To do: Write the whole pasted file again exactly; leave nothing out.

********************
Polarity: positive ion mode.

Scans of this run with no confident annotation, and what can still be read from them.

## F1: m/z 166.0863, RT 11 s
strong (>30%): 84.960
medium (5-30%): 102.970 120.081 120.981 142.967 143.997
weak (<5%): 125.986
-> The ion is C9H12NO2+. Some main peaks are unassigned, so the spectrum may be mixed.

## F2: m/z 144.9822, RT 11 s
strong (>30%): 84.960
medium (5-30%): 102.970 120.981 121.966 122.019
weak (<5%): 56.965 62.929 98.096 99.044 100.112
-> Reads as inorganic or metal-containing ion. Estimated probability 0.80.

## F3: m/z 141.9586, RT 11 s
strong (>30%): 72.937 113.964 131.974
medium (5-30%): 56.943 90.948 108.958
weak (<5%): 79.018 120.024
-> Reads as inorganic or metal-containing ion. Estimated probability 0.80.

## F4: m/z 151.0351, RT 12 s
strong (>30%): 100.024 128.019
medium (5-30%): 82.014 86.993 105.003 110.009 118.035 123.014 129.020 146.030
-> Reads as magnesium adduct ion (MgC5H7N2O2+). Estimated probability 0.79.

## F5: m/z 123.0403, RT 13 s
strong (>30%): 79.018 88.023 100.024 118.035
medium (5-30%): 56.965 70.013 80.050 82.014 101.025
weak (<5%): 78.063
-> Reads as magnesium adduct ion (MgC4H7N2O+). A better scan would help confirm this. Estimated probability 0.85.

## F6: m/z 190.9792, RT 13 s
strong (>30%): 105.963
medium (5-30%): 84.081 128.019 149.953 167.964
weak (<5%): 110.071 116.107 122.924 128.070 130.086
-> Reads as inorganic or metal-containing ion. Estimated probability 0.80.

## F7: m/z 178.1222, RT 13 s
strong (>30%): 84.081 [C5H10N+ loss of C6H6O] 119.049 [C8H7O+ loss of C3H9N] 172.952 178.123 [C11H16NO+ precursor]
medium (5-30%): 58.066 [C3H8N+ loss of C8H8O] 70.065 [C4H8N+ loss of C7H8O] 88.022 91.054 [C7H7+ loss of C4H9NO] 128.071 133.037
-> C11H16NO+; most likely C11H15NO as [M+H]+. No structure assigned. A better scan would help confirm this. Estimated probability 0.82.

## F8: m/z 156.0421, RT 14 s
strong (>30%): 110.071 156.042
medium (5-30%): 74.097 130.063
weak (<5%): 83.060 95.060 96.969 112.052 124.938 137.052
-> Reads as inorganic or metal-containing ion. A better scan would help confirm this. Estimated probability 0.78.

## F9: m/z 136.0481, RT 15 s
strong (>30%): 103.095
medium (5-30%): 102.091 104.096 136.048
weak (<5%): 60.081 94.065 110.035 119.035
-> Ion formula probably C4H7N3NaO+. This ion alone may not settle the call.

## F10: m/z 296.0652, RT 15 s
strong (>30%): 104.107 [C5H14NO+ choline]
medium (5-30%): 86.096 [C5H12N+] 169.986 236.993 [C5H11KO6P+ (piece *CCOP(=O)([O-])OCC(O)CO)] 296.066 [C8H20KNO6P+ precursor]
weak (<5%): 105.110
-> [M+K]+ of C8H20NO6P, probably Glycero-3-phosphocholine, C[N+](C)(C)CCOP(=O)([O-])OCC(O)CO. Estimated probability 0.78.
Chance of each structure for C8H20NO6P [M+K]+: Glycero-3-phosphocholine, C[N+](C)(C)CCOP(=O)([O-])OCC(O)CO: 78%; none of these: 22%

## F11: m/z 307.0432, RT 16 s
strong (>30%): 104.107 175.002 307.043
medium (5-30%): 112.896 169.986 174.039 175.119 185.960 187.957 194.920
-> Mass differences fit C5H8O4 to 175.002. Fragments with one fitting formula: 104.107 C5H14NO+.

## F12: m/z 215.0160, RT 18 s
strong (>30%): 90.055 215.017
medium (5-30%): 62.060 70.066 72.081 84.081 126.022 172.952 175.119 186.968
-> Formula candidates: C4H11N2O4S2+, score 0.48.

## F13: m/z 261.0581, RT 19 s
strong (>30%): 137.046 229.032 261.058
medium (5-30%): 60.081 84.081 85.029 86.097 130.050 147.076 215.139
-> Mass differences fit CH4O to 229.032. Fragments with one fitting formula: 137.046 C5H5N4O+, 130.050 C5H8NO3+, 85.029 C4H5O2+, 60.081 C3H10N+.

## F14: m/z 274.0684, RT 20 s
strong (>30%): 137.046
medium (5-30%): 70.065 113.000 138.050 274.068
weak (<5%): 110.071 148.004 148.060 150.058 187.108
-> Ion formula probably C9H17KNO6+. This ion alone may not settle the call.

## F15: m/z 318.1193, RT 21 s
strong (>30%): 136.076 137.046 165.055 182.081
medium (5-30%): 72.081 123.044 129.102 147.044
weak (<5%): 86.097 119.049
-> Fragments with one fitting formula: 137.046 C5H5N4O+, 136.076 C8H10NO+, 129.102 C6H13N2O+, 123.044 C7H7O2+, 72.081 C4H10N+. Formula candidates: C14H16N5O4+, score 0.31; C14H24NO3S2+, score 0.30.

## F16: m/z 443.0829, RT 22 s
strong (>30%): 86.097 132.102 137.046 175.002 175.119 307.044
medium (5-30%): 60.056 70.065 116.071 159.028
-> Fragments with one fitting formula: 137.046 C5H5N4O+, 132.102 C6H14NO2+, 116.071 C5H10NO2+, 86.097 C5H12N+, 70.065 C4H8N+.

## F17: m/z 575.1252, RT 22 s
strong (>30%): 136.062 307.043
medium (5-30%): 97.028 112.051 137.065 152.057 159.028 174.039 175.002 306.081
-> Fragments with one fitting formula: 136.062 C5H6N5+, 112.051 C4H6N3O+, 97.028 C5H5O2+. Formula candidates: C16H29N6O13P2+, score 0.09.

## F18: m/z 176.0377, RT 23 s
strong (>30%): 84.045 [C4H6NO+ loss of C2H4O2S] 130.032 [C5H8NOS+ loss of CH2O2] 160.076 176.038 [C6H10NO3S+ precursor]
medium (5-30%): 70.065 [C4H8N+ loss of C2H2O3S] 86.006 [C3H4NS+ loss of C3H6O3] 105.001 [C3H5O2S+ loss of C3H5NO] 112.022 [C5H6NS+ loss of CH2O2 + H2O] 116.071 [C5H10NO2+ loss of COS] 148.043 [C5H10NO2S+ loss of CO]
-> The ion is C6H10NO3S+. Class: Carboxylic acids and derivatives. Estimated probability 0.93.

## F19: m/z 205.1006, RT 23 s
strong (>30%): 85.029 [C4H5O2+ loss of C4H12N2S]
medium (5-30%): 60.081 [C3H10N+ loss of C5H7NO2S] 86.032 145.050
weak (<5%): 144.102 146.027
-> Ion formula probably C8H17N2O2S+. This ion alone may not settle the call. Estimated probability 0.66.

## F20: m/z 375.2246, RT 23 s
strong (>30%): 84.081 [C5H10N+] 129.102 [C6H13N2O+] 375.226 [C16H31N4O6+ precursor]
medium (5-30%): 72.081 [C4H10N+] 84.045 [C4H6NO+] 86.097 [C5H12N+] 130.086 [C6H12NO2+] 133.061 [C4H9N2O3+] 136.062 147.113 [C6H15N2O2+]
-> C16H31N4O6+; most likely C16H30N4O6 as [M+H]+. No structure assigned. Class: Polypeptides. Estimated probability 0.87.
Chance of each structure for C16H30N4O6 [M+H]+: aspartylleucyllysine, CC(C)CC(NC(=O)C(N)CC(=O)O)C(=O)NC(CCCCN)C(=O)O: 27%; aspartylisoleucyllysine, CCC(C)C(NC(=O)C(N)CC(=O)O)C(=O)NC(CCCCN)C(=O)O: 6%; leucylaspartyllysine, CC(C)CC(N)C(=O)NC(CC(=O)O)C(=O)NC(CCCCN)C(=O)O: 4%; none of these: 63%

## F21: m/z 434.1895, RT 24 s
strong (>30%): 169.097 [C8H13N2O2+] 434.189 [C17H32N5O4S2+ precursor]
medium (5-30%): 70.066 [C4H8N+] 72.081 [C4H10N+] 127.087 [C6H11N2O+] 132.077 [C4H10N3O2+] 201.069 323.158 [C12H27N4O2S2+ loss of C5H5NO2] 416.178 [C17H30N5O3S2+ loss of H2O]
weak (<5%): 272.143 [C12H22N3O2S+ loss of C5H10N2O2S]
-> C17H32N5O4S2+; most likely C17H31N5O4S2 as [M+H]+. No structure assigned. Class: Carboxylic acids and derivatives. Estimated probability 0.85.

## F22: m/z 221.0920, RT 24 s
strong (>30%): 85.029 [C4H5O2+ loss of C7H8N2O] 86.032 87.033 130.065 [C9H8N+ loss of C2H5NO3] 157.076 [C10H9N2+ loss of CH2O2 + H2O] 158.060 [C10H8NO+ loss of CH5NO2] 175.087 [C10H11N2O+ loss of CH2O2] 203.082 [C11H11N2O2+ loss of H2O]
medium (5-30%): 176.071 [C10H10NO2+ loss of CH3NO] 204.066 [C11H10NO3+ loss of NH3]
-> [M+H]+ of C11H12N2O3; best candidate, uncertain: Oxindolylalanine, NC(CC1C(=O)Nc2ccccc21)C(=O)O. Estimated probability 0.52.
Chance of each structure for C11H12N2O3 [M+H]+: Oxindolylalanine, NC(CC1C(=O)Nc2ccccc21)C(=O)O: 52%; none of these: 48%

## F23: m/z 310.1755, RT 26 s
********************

Polarity: positive ion mode.

Scans of this run with no confident annotation, and what can still be read from them.

## F1: m/z 166.0863, RT 11 s
strong (>30%): 84.960
medium (5-30%): 102.970 120.081 120.981 142.967 143.997
weak (<5%): 125.986
-> The ion is C9H12NO2+. Some main peaks are unassigned, so the spectrum may be mixed.

## F2: m/z 144.9822, RT 11 s
strong (>30%): 84.960
medium (5-30%): 102.970 120.981 121.966 122.019
weak (<5%): 56.965 62.929 98.096 99.044 100.112
-> Reads as inorganic or metal-containing ion. Estimated probability 0.80.

## F3: m/z 141.9586, RT 11 s
strong (>30%): 72.937 113.964 131.974
medium (5-30%): 56.943 90.948 108.958
weak (<5%): 79.018 120.024
-> Reads as inorganic or metal-containing ion. Estimated probability 0.80.

## F4: m/z 151.0351, RT 12 s
strong (>30%): 100.024 128.019
medium (5-30%): 82.014 86.993 105.003 110.009 118.035 123.014 129.020 146.030
-> Reads as magnesium adduct ion (MgC5H7N2O2+). Estimated probability 0.79.

## F5: m/z 123.0403, RT 13 s
strong (>30%): 79.018 88.023 100.024 118.035
medium (5-30%): 56.965 70.013 80.050 82.014 101.025
weak (<5%): 78.063
-> Reads as magnesium adduct ion (MgC4H7N2O+). A better scan would help confirm this. Estimated probability 0.85.

## F6: m/z 190.9792, RT 13 s
strong (>30%): 105.963
medium (5-30%): 84.081 128.019 149.953 167.964
weak (<5%): 110.071 116.107 122.924 128.070 130.086
-> Reads as inorganic or metal-containing ion. Estimated probability 0.80.

## F7: m/z 178.1222, RT 13 s
strong (>30%): 84.081 [C5H10N+ loss of C6H6O] 119.049 [C8H7O+ loss of C3H9N] 172.952 178.123 [C11H16NO+ precursor]
medium (5-30%): 58.066 [C3H8N+ loss of C8H8O] 70.065 [C4H8N+ loss of C7H8O] 88.022 91.054 [C7H7+ loss of C4H9NO] 128.071 133.037
-> C11H16NO+; most likely C11H15NO as [M+H]+. No structure assigned. A better scan would help confirm this. Estimated probability 0.82.

## F8: m/z 156.0421, RT 14 s
strong (>30%): 110.071 156.042
medium (5-30%): 74.097 130.063
weak (<5%): 83.060 95.060 96.969 112.052 124.938 137.052
-> Reads as inorganic or metal-containing ion. A better scan would help confirm this. Estimated probability 0.78.

## F9: m/z 136.0481, RT 15 s
strong (>30%): 103.095
medium (5-30%): 102.091 104.096 136.048
weak (<5%): 60.081 94.065 110.035 119.035
-> Ion formula probably C4H7N3NaO+. This ion alone may not settle the call.

## F10: m/z 296.0652, RT 15 s
strong (>30%): 104.107 [C5H14NO+ choline]
medium (5-30%): 86.096 [C5H12N+] 169.986 236.993 [C5H11KO6P+ (piece *CCOP(=O)([O-])OCC(O)CO)] 296.066 [C8H20KNO6P+ precursor]
weak (<5%): 105.110
-> [M+K]+ of C8H20NO6P, probably Glycero-3-phosphocholine, C[N+](C)(C)CCOP(=O)([O-])OCC(O)CO. Estimated probability 0.78.
Chance of each structure for C8H20NO6P [M+K]+: Glycero-3-phosphocholine, C[N+](C)(C)CCOP(=O)([O-])OCC(O)CO: 78%; none of these: 22%

## F11: m/z 307.0432, RT 16 s
strong (>30%): 104.107 175.002 307.043
medium (5-30%): 112.896 169.986 174.039 175.119 185.960 187.957 194.920
-> Mass differences fit C5H8O4 to 175.002. Fragments with one fitting formula: 104.107 C5H14NO+.

## F12: m/z 215.0160, RT 18 s
strong (>30%): 90.055 215.017
medium (5-30%): 62.060 70.066 72.081 84.081 126.022 172.952 175.119 186.968
-> Formula candidates: C4H11N2O4S2+, score 0.48.

## F13: m/z 261.0581, RT 19 s
strong (>30%): 137.046 229.032 261.058
medium (5-30%): 60.081 84.081 85.029 86.097 130.050 147.076 215.139
-> Mass differences fit CH4O to 229.032. Fragments with one fitting formula: 137.046 C5H5N4O+, 130.050 C5H8NO3+, 85.029 C4H5O2+, 60.081 C3H10N+.

## F14: m/z 274.0684, RT 20 s
strong (>30%): 137.046
medium (5-30%): 70.065 113.000 138.050 274.068
weak (<5%): 110.071 148.004 148.060 150.058 187.108
-> Ion formula probably C9H17KNO6+. This ion alone may not settle the call.

## F15: m/z 318.1193, RT 21 s
strong (>30%): 136.076 137.046 165.055 182.081
medium (5-30%): 72.081 123.044 129.102 147.044
weak (<5%): 86.097 119.049
-> Fragments with one fitting formula: 137.046 C5H5N4O+, 136.076 C8H10NO+, 129.102 C6H13N2O+, 123.044 C7H7O2+, 72.081 C4H10N+. Formula candidates: C14H16N5O4+, score 0.31; C14H24NO3S2+, score 0.30.

## F16: m/z 443.0829, RT 22 s
strong (>30%): 86.097 132.102 137.046 175.002 175.119 307.044
medium (5-30%): 60.056 70.065 116.071 159.028
-> Fragments with one fitting formula: 137.046 C5H5N4O+, 132.102 C6H14NO2+, 116.071 C5H10NO2+, 86.097 C5H12N+, 70.065 C4H8N+.

## F17: m/z 575.1252, RT 22 s
strong (>30%): 136.062 307.043
medium (5-30%): 97.028 112.051 137.065 152.057 159.028 174.039 175.002 306.081
-> Fragments with one fitting formula: 136.062 C5H6N5+, 112.051 C4H6N3O+, 97.028 C5H5O2+. Formula candidates: C16H29N6O13P2+, score 0.09.

## F18: m/z 176.0377, RT 23 s
strong (>30%): 84.045 [C4H6NO+ loss of C2H4O2S] 130.032 [C5H8NOS+ loss of CH2O2] 160.076 176.038 [C6H10NO3S+ precursor]
medium (5-30%): 70.065 [C4H8N+ loss of C2H2O3S] 86.006 [C3H4NS+ loss of C3H6O3] 105.001 [C3H5O2S+ loss of C3H5NO] 112.022 [C5H6NS+ loss of CH2O2 + H2O] 116.071 [C5H10NO2+ loss of COS] 148.043 [C5H10NO2S+ loss of CO]
-> The ion is C6H10NO3S+. Class: Carboxylic acids and derivatives. Estimated probability 0.93.

## F19: m/z 205.1006, RT 23 s
strong (>30%): 85.029 [C4H5O2+ loss of C4H12N2S]
medium (5-30%): 60.081 [C3H10N+ loss of C5H7NO2S] 86.032 145.050
weak (<5%): 144.102 146.027
-> Ion formula probably C8H17N2O2S+. This ion alone may not settle the call. Estimated probability 0.66.

## F20: m/z 375.2246, RT 23 s
strong (>30%): 84.081 [C5H10N+] 129.102 [C6H13N2O+] 375.226 [C16H31N4O6+ precursor]
medium (5-30%): 72.081 [C4H10N+] 84.045 [C4H6NO+] 86.097 [C5H12N+] 130.086 [C6H12NO2+] 133.061 [C4H9N2O3+] 136.062 147.113 [C6H15N2O2+]
-> C16H31N4O6+; most likely C16H30N4O6 as [M+H]+. No structure assigned. Class: Polypeptides. Estimated probability 0.87.
Chance of each structure for C16H30N4O6 [M+H]+: aspartylleucyllysine, CC(C)CC(NC(=O)C(N)CC(=O)O)C(=O)NC(CCCCN)C(=O)O: 27%; aspartylisoleucyllysine, CCC(C)C(NC(=O)C(N)CC(=O)O)C(=O)NC(CCCCN)C(=O)O: 6%; leucylaspartyllysine, CC(C)CC(N)C(=O)NC(CC(=O)O)C(=O)NC(CCCCN)C(=O)O: 4%; none of these: 63%

## F21: m/z 434.1895, RT 24 s
strong (>30%): 169.097 [C8H13N2O2+] 434.189 [C17H32N5O4S2+ precursor]
medium (5-30%): 70.066 [C4H8N+] 72.081 [C4H10N+] 127.087 [C6H11N2O+] 132.077 [C4H10N3O2+] 201.069 323.158 [C12H27N4O2S2+ loss of C5H5NO2] 416.178 [C17H30N5O3S2+ loss of H2O]
weak (<5%): 272.143 [C12H22N3O2S+ loss of C5H10N2O2S]
-> C17H32N5O4S2+; most likely C17H31N5O4S2 as [M+H]+. No structure assigned. Class: Carboxylic acids and derivatives. Estimated probability 0.85.

## F22: m/z 221.0920, RT 24 s
strong (>30%): 85.029 [C4H5O2+ loss of C7H8N2O] 86.032 87.033 130.065 [C9H8N+ loss of C2H5NO3] 157.076 [C10H9N2+ loss of CH2O2 + H2O] 158.060 [C10H8NO+ loss of CH5NO2] 175.087 [C10H11N2O+ loss of CH2O2] 203.082 [C11H11N2O2+ loss of H2O]
medium (5-30%): 176.071 [C10H10NO2+ loss of CH3NO] 204.066 [C11H10NO3+ loss of NH3]
-> [M+H]+ of C11H12N2O3; best candidate, uncertain: Oxindolylalanine, NC(CC1C(=O)Nc2ccccc21)C(=O)O. Estimated probability 0.52.
Chance of each structure for C11H12N2O3 [M+H]+: Oxindolylalanine, NC(CC1C(=O)Nc2ccccc21)C(=O)O: 52%; none of these: 48%

## F23: m/z 310.1755, RT 26 s